1981 CJ7 Restoration - 2018.10.27

Today was a day of tying up some loose ends and getting a little further with axle prep/disassembly.

One of the most psychologically bothersome things about this project is a stuck and broken bolt that holds down a clamp that secures the speedometer gear in the transfer case. The bolt broke off at the head when I tried to remove it.

Broken bolt head and retaining fork for speedometer gear.

I had managed to drill a hole into the bolt shank using a cobalt drill bit, which was big enough to insert a bolt extractor. I started to try turning out the bolt shank and SNAP - the extractor broke off almost flush with the bolt shank! This is one of the worst scenarios one could experience. The extractor (sometimes called an 'Easy Out') is made of hardened tool steel. I tried to grind through it with cobalt drill bits and grinding bits for a Dremel tool, but I just couldn't get very far. The best results were from the aluminum oxide Dremel grinding bits.

Started to make some headway with the Dremel grinding bits.

Some abused Dremel grinding bits and cobalt drill bits.

The most effective were these cone shaped aluminum oxide Dremel grinding bits, so I decided to go to Home Depot and pick up about 10 of them. While I was there, I saw this tungsten carbide grinding bit that was being advertised for grinding stainless and hardened steel. I figured, what the heck - $9? I'll give it a try.

Tungsten carbide Dremel grinding bit.

Grinding the extractor and bolt like a champ!

Much to my very pleasant surprise, the tungsten carbide bit ground out the extractor and bolt in a matter of a few minutes. The right photo above shows some of the outer shell of the bolt shank threads that came out.

After getting everything out and blowing out the debris with compressed air, I began carefully retapping the threads, which are 5/16" - 18 threads per inch. Going slow and moving a little bit forward then backing out, cleaning the tap, rinse and repeat, I was able to restore the threads.

Fresh clean 5/16"-18 threads - FINALLY!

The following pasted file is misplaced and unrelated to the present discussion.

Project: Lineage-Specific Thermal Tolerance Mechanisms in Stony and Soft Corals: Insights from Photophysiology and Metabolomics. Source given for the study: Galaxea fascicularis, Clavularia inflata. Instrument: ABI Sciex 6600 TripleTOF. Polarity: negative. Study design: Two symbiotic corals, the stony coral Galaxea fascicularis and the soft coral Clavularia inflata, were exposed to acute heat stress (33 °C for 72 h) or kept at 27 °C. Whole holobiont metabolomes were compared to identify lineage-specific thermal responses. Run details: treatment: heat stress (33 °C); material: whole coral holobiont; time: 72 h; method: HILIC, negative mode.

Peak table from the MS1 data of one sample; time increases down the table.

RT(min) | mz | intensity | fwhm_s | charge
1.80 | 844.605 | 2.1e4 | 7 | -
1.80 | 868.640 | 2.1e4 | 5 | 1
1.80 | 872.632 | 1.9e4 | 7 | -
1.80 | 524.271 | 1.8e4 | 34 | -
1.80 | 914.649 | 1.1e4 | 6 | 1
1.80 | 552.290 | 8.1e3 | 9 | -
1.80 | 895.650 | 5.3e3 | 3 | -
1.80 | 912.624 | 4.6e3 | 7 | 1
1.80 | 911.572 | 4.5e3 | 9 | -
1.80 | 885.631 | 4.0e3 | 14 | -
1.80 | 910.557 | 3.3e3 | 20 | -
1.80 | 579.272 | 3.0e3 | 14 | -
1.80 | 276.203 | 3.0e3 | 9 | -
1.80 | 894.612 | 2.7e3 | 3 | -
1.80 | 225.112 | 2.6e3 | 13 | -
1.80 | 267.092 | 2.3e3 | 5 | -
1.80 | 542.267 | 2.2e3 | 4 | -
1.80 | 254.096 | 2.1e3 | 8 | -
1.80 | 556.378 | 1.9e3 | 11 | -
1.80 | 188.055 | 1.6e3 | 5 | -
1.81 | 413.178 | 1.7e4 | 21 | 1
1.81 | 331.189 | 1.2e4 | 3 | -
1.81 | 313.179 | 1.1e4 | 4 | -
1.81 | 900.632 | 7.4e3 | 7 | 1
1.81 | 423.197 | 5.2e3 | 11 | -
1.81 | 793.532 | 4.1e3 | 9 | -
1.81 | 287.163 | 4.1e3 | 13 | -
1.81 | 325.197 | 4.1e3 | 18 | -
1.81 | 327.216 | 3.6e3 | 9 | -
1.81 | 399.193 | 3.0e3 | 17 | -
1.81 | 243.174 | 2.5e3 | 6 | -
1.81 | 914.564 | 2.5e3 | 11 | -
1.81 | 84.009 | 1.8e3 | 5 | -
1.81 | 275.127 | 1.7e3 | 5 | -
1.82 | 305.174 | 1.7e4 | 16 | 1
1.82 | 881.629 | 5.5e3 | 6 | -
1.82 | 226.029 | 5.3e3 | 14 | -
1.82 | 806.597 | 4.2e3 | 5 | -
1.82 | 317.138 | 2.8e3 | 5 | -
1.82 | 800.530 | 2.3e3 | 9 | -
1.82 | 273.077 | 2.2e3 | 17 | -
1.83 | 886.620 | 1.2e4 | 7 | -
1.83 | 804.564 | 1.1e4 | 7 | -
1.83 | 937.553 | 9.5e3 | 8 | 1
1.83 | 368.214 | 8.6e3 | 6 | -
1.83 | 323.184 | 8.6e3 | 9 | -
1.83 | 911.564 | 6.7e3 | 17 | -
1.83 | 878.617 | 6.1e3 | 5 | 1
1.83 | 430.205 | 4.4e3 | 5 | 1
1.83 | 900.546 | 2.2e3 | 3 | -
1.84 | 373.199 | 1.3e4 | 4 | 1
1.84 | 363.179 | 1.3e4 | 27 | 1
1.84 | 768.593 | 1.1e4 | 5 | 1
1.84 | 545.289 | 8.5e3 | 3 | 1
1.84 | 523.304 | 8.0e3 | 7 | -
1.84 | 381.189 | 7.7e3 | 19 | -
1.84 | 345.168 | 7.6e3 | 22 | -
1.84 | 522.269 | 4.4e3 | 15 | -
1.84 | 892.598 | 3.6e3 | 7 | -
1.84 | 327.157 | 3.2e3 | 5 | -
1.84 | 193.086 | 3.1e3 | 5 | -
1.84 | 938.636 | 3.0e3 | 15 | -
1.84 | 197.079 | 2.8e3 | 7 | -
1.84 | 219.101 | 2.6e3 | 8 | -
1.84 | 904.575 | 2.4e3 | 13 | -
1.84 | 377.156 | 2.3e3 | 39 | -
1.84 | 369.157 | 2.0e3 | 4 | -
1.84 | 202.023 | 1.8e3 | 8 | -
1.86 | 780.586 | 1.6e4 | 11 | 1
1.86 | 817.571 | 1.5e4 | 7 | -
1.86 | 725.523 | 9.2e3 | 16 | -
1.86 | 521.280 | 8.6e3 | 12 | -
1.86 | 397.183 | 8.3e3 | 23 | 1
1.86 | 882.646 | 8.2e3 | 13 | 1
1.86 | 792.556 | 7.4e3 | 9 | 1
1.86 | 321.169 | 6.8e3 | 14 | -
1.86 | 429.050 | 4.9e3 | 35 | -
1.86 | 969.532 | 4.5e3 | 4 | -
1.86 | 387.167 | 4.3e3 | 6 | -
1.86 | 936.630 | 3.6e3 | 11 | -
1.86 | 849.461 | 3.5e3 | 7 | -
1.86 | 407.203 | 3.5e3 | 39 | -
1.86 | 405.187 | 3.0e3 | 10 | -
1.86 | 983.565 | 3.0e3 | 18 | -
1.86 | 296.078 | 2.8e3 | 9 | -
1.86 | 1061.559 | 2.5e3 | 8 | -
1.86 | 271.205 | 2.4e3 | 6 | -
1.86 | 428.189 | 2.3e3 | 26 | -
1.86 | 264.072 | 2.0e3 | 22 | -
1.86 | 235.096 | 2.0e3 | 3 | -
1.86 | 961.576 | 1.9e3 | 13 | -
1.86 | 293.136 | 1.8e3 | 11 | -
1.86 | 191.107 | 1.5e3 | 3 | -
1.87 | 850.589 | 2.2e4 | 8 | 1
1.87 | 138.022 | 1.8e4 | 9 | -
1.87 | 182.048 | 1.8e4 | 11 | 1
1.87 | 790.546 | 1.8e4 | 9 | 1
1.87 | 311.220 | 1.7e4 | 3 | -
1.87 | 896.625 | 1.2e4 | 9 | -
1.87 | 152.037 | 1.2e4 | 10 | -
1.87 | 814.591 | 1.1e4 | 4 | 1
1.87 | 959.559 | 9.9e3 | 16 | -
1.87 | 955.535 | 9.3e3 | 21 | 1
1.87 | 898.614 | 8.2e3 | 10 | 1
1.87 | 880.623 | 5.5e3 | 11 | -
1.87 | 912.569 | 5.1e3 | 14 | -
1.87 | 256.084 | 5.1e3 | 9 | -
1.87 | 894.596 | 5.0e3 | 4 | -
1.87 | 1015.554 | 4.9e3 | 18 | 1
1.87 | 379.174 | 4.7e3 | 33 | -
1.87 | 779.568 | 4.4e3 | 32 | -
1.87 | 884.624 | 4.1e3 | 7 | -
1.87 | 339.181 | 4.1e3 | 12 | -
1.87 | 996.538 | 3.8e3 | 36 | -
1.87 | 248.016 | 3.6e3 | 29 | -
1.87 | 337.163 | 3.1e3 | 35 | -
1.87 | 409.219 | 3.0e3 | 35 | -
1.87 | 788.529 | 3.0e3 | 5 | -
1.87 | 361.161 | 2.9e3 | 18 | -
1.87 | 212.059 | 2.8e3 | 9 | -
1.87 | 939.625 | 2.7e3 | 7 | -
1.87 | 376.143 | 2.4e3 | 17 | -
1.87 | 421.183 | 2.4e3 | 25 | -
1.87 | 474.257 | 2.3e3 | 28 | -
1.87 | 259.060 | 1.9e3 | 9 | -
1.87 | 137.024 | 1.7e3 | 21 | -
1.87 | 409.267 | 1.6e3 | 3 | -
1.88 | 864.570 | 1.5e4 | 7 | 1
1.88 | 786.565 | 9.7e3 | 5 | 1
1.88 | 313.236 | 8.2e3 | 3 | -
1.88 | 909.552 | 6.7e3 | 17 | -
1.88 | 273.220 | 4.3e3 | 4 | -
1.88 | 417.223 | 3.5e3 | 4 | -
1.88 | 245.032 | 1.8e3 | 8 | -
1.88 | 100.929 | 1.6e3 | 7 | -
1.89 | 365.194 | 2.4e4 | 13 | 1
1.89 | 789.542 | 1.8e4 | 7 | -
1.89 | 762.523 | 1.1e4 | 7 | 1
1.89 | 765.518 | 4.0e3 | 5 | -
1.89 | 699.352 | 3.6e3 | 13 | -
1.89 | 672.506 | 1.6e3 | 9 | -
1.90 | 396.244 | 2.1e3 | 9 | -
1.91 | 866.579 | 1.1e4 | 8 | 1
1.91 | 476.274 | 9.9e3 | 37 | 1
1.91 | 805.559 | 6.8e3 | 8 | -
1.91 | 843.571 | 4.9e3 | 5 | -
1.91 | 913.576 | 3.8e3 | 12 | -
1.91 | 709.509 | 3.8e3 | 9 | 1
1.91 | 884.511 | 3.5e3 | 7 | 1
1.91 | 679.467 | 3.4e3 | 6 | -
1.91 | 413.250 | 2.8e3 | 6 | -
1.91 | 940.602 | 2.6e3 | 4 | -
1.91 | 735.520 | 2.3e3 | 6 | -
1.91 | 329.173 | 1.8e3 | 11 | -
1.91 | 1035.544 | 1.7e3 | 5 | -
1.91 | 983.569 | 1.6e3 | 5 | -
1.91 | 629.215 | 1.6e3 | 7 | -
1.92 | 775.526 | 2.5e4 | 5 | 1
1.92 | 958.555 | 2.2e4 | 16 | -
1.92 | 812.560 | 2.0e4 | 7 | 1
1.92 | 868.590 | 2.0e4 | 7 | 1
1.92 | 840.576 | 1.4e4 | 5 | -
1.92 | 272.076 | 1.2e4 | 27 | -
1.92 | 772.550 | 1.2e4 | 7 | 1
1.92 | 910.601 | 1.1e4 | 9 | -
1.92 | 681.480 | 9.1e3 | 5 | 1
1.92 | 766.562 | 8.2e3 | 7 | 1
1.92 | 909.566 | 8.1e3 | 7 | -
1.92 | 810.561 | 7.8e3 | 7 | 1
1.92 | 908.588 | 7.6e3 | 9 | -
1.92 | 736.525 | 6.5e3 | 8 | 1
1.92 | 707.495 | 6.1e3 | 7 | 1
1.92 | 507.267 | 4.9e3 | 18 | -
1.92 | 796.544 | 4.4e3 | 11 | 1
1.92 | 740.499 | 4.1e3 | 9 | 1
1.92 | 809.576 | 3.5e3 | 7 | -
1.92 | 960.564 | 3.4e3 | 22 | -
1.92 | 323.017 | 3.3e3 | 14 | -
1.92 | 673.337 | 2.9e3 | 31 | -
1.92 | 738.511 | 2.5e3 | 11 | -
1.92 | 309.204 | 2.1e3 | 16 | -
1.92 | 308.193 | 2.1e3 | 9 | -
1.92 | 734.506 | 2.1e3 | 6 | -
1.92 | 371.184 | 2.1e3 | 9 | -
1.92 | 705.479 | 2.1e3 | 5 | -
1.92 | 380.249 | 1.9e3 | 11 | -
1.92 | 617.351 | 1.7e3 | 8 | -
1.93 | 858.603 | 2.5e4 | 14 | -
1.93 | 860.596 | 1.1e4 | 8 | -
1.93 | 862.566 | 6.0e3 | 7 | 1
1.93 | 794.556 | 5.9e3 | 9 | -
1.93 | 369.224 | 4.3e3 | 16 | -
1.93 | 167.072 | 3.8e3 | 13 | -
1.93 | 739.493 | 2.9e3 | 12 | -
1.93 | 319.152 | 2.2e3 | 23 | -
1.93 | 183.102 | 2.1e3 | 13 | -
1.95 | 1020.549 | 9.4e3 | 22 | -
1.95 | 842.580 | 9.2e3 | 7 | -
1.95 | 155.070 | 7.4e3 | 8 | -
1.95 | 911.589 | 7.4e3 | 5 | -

After this whole ordeal, which only took about 30 minutes, I decided I would get back to dismantling the axles. Previously, I'd gotten the rear axles out, but in order to get the drum brake backing plates off, I had to either pull the hubs or remove the axle bearings.

Rear axles and backing plates.

I don't have pictures of this, but I tried using a large gear puller to remove the hubs - the outer side of the backing plates, then just take the plates off. Well, this proved to be an exercise in futility as I cranked as hard as I could and there was zero movement, and I thought I might break the gear puller.

The next method was to go from the inner side and remove the axle bearings. Easier said than done. I could not get a bearing separator on the bearings, nor could I get the axle into a press in a meaningful way, so I used a cutting wheel on a Dremel tool to cut off the bearing race, then used a hammer and chisel to smash the bearing cages apart to remove them from the axle. It took a bit of determination to get through the bearing races, as they are made from hardened steel. The bearing cages were easy to pound through. The axle condition was not important to me since I was replacing them anyway, so they took a bit of a beating, but it's not anything to be concerned with.

Deconstructed axle bearings for the rear.

Back to the front axles. Pulled the spindles off with a gear puller, then proceeded to pull the axle shafts, which came out very easily. I then hammered on the ends of the ball joints, which freed the steering knuckles with relative ease. The part I can't figure out is how to get the ball joints out of the steering knuckles.

Front axle pieces removed.

Actually, I got a fair amount done today. After the backing plate removal and front axle disassembly, I started tackling the pinion nuts and yokes of the front and rear axles, as well as the transfer case. I don't have photos of the transfer case pinion nuts and yokes, but they came off without much fuss.

The front axle didn't put up much of a fight either, however, the rear pinion nut - that's a whole different story. I've been using a borrowed tool from my friend Tim who created this awesome device from some bar stock. I placed it on the yoke with the driveshaft bolts, then put a 3-foot long steel pipe over it for support. Next, I took a 18" breaker bar with a 1-1/8" socket, placed another cheater pipe on the end of it, then tried to break the nut free.

Trying to break the pinion nut free.

I saw my friend's tool bending, then honestly thought that I was going snap my breaker bar in two - it took about everything I could give it and nothing would happen. I then took a blowtorch to the pinion nut for about 3 minutes, tried again, and it broke free - whew!

After getting the pinion nuts and yokes off, I pulled the pinion seals with a seal puller. This was fairly pain free. Enough for today.

Front (left) and rear (right) pinion bearings visible after removing the pinion seals. Interesting that the rear pinion bearing is made in Canada, even though it's a Timken.

Powered by SmugMug Owner Log In